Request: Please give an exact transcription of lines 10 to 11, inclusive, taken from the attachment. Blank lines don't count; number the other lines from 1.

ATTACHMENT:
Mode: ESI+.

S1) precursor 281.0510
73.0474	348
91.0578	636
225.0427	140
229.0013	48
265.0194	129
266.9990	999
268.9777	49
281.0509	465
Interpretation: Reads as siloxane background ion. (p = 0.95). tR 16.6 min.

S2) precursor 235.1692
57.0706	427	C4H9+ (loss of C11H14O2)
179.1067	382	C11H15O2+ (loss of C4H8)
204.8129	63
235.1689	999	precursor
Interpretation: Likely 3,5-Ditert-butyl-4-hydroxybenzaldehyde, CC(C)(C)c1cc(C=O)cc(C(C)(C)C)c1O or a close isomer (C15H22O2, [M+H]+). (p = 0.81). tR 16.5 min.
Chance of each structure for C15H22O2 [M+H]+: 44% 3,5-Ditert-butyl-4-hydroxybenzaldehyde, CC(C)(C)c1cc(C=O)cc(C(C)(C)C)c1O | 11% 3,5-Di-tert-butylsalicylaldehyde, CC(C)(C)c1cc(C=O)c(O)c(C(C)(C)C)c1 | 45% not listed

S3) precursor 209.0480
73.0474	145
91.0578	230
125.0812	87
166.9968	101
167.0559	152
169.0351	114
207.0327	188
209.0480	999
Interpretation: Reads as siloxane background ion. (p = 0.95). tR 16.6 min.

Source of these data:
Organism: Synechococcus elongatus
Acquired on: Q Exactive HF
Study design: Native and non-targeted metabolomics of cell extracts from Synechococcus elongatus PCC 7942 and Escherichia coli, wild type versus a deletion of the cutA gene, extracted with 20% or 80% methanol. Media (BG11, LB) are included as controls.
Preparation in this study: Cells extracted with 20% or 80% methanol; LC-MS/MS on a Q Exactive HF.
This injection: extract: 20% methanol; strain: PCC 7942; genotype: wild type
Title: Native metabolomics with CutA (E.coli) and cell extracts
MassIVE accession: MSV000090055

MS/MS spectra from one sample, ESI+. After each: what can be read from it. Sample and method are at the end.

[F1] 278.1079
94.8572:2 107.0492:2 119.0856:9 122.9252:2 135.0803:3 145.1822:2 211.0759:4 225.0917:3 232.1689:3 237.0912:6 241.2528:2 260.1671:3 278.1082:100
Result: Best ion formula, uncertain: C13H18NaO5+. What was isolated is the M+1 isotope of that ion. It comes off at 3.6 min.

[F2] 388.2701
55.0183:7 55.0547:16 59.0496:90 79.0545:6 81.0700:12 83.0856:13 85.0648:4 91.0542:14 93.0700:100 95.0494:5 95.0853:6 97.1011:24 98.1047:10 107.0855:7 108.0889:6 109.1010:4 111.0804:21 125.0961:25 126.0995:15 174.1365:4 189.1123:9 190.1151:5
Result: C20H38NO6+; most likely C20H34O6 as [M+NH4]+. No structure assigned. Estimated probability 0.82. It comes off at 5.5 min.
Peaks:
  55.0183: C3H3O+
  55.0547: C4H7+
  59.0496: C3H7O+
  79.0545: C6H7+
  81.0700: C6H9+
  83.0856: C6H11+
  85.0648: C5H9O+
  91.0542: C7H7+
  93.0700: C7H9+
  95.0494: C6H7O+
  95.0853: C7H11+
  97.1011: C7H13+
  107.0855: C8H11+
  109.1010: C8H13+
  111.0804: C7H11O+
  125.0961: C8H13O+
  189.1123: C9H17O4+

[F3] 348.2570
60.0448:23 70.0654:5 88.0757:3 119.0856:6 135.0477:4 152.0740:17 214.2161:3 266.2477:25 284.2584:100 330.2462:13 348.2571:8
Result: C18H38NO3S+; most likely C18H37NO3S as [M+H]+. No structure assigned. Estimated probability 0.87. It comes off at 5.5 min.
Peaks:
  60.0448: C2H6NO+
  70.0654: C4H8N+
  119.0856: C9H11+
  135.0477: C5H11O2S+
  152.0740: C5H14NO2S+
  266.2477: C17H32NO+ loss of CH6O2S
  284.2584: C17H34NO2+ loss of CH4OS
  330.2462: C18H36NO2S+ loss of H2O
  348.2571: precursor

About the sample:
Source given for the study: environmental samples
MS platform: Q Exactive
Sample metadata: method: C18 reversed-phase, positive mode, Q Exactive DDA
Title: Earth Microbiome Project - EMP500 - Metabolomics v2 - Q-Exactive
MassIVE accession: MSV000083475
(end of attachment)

281.0509	465
Interpretation: Reads as siloxane background ion. (p = 0.95). tR 16.6 min.